Hard times for al Qaeda in Iraq

Al Qaeda in Iraq must be starting to feel like punk bikers in a Clint Eastwood movie (to steal a line from Bill James). According to a briefing today by Major General Bergner, during the month of September, 29 senior AQI operatives were either killed or captured. Five were Emirs at the city level or higher in the AQI leadership structure. Nine were geographical or functional cell leaders. Eleven were facilitors who supported foreign terrorist weapons movements.
When Coalition Forces killed one AQI Emir, they captured more than 400 documents, three computer hard drives, two thumb drives, and eleven compact disc. Among other things, this treasure trove revealed that the names of 500 foreign terrorists being recruited by al Qaeda, including the recruiters’ names, and the date and route of entry into Iraq. The terrorists came from a range of foreign countries including Libya, Morocco, Syria, Algeria, Oman, Yemen, Tunisia, Egypt, Jordan, Saudi Arabia, Belgium, France and the United Kingdom. The documents also provided information about financial transactions involved in the movements of each foreign terrorist. You can get more details here.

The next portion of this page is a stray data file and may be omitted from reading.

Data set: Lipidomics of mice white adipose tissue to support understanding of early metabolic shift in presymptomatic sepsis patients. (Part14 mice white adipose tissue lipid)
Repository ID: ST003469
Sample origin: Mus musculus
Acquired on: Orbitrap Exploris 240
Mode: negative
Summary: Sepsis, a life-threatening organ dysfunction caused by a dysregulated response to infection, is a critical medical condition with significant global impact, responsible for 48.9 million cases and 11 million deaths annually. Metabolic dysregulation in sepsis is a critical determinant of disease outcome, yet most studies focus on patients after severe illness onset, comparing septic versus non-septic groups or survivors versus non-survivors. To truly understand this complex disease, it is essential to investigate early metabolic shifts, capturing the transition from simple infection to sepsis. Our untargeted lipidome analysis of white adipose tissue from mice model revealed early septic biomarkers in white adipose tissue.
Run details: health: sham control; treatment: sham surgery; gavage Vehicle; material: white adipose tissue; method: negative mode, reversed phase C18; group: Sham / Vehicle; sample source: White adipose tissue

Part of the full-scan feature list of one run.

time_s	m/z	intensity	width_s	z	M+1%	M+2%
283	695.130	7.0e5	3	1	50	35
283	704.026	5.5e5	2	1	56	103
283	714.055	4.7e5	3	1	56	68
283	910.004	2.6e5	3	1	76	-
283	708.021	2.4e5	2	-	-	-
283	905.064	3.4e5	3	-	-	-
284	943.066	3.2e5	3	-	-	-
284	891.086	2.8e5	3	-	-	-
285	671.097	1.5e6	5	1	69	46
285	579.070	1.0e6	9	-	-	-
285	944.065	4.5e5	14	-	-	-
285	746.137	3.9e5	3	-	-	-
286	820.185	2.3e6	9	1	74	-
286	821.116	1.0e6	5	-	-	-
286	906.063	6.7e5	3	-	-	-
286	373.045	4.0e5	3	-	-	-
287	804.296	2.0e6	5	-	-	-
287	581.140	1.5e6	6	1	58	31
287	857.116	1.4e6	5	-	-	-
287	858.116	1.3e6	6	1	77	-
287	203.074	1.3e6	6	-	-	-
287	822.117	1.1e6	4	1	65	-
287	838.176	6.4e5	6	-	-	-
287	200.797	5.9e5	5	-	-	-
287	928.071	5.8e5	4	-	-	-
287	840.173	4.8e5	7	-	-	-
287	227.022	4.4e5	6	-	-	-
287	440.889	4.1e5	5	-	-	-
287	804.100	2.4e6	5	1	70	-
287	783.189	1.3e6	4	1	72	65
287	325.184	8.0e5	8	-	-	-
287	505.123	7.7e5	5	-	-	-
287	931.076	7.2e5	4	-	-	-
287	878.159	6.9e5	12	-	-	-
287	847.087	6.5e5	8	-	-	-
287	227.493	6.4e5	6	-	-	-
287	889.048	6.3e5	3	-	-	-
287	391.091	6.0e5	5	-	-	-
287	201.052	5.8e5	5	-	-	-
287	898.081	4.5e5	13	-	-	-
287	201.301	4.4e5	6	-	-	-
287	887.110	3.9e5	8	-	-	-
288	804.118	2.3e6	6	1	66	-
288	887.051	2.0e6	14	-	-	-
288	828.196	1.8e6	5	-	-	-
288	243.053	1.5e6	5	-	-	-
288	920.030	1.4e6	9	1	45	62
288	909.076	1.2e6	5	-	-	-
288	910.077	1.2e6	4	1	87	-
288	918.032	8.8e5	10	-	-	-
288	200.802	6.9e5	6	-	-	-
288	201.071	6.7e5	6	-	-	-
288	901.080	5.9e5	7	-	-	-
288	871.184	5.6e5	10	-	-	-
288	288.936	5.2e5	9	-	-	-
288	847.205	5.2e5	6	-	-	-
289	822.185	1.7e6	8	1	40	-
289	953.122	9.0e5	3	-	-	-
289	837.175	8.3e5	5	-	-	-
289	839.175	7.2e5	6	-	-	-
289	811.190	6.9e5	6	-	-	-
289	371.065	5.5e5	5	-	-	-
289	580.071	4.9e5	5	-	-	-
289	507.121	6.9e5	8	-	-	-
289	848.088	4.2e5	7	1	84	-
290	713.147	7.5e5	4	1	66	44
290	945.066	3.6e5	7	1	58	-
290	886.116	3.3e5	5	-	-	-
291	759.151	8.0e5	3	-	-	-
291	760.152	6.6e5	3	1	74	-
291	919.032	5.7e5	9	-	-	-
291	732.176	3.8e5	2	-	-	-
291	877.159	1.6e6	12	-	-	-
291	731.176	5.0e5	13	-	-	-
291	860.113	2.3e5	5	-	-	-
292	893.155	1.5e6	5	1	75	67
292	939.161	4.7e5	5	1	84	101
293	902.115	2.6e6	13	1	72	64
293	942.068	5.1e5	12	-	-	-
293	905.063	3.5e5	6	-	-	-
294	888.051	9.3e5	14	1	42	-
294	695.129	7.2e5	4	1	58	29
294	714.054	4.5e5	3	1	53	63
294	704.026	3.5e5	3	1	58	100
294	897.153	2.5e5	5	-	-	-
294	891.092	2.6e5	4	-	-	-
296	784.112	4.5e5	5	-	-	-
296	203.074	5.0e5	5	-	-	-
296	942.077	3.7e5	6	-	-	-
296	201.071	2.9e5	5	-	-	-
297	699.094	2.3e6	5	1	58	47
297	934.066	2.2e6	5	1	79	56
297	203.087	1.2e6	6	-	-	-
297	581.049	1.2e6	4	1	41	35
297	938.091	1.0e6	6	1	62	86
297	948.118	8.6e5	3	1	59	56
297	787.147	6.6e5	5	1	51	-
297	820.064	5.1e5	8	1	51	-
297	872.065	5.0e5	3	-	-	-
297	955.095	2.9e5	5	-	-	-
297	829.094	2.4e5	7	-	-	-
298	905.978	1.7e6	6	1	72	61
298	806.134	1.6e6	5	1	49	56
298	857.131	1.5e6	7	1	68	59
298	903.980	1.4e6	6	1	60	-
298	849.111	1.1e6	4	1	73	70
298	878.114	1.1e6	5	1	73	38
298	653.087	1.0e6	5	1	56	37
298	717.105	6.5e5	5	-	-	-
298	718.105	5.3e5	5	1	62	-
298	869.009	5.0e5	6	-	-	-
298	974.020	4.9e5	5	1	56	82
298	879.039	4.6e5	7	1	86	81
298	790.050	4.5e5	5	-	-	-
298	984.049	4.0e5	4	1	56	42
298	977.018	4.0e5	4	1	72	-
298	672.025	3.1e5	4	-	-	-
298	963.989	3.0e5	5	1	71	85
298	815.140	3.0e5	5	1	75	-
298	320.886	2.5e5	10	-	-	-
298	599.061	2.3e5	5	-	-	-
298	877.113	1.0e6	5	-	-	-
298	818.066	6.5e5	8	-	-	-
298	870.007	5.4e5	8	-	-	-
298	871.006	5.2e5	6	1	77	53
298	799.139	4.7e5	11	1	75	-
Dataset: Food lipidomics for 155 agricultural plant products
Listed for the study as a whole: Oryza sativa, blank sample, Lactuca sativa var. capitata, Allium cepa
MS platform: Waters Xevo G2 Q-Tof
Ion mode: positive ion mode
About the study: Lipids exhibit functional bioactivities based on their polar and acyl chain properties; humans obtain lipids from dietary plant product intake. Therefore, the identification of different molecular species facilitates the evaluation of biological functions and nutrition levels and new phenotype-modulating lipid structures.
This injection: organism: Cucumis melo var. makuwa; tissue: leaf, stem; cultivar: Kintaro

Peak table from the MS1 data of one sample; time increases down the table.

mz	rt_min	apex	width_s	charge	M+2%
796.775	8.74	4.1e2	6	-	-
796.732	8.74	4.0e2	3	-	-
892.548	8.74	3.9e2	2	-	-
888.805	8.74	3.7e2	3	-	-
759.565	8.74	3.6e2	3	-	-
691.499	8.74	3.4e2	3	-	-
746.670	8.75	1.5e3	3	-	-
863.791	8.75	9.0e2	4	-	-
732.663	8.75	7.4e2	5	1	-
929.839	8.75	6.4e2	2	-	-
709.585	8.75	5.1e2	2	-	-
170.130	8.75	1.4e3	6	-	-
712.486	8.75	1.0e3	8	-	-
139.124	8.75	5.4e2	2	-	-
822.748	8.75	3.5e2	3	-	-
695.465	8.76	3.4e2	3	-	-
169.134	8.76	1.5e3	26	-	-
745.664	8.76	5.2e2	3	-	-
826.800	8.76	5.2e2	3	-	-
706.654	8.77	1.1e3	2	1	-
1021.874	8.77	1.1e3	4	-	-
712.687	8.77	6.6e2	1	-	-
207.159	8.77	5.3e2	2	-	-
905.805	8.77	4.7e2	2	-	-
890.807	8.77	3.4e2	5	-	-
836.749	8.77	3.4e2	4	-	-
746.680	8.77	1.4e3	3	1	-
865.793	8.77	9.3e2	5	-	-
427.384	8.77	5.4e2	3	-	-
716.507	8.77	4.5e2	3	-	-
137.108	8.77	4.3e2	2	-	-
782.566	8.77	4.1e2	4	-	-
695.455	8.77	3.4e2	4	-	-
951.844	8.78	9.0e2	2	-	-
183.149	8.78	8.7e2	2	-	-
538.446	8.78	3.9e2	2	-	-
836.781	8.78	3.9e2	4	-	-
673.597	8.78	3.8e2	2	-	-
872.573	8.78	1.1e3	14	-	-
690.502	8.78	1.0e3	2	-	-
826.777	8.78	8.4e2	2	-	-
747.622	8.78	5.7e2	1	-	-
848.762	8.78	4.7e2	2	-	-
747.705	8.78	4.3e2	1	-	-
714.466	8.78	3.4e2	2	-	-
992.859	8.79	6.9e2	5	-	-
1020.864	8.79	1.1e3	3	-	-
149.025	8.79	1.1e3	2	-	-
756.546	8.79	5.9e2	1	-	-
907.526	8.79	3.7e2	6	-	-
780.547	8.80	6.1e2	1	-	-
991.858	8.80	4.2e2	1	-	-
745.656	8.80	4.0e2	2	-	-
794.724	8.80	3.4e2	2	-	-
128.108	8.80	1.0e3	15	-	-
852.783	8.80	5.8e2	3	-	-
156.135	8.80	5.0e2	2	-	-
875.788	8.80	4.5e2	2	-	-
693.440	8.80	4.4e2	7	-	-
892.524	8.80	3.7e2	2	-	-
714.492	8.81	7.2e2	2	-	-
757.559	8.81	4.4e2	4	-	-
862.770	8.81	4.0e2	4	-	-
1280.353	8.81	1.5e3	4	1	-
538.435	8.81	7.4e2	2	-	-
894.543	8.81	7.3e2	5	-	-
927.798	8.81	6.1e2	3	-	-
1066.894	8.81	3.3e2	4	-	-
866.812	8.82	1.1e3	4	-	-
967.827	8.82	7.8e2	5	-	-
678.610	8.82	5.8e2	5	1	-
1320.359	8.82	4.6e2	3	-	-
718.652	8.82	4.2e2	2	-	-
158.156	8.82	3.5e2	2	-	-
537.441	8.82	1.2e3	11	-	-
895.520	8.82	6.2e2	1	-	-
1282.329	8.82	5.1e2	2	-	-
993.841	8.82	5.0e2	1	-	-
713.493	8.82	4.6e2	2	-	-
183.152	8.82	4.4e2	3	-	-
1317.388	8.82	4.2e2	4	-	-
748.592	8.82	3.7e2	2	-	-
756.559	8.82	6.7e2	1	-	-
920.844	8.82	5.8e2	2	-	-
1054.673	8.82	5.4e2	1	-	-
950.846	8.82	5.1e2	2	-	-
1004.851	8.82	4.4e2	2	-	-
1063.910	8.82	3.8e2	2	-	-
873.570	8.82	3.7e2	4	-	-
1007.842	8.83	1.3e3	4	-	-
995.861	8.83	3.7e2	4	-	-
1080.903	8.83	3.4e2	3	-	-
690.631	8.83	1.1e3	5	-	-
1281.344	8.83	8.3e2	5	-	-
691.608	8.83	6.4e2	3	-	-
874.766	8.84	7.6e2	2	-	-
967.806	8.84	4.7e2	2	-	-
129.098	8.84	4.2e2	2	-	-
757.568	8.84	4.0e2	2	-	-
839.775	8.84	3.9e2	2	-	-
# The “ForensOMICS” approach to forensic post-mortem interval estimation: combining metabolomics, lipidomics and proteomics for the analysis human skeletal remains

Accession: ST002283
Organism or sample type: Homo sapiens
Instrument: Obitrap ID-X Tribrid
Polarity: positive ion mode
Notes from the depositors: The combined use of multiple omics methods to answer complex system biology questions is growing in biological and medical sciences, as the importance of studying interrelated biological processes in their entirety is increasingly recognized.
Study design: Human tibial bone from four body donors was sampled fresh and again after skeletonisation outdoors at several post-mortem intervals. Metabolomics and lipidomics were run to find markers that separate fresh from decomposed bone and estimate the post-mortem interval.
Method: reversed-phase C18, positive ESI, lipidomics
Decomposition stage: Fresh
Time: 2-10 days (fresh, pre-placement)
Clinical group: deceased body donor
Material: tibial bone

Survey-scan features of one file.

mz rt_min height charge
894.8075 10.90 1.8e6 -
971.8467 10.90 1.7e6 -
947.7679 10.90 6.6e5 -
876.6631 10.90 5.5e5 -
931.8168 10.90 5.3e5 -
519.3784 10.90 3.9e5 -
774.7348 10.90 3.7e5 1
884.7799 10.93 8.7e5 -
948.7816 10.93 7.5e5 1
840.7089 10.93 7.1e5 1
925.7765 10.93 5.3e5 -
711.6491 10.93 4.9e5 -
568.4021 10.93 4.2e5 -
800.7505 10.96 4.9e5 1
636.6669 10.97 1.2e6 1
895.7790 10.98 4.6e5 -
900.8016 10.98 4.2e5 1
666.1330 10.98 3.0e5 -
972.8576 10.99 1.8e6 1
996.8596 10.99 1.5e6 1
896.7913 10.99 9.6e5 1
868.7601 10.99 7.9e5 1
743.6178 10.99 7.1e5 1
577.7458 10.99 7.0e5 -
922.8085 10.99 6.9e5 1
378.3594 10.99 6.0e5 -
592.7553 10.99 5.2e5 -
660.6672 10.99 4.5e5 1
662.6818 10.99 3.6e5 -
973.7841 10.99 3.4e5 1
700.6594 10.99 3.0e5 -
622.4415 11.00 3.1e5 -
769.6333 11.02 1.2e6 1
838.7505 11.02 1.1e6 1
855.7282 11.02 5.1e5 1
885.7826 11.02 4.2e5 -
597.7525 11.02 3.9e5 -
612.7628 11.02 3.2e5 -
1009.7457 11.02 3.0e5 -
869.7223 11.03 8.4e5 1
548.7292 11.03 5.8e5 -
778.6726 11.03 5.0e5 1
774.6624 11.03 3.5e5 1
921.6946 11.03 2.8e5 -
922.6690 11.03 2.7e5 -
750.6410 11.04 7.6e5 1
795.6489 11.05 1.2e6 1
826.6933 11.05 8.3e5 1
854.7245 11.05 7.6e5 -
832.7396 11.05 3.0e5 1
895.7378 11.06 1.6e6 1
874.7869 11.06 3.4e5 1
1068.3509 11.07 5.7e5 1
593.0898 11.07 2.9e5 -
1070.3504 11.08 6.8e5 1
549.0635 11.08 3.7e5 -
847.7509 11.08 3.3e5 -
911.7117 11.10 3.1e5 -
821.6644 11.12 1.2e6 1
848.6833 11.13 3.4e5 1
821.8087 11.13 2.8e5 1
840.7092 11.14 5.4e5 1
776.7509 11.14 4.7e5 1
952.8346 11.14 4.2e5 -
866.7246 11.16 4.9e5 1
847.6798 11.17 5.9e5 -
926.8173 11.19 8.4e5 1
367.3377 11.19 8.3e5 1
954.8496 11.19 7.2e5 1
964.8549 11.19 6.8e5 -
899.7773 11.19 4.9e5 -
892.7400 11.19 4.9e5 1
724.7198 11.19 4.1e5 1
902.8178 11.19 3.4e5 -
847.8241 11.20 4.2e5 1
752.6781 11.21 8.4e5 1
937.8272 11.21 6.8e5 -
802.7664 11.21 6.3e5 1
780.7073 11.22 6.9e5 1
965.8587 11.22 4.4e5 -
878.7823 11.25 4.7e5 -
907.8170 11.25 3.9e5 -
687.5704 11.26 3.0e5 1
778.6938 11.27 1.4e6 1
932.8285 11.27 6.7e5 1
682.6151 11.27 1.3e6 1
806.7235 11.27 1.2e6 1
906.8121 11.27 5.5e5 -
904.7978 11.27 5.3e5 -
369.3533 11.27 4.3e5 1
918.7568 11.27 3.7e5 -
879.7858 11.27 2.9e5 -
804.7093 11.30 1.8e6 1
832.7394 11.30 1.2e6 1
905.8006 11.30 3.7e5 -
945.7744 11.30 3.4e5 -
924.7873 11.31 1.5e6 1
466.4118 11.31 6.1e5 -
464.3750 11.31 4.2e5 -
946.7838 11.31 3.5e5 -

These developments occurred in a month when U.S. military deaths declined sharply, as did those suffered by Iraqis.
If the Move.org Democrats have their way, though, not only will we remove our foot from al Qaeda in Iraq’s throat, we’ll allow it to have a victory.
UPDATE: During September, Coalition Forces also detained an Iranian Revolutionary Guard Corps Qods Force officer named Mahmud Farhadi. He was posing as an Iranian businessman. Farhadi was the officer-in-charge of the Zafr Command, one of three units subordinate to the Ramazan Corps of the Qods Force. As the Zafr Commander, he was responsible for all Qods Force operations in north-central Iraq that included cross-border transfers of weapons, people and money. According to General Bergner, multiple sources implicate Farhadi in providing weapons to Iraqi criminal elements and surrogates of Iran.
The question here becomes, what is the U.S. prepared to do about the Qods Force and, more generally, about Iranian participation in and support of terrorism in Iraq. It would be more than unfortunate if the progress we’re making to reduce violence and limit sectarian strife gets undone because we fail to deal with the threat posed by Iranian involvement.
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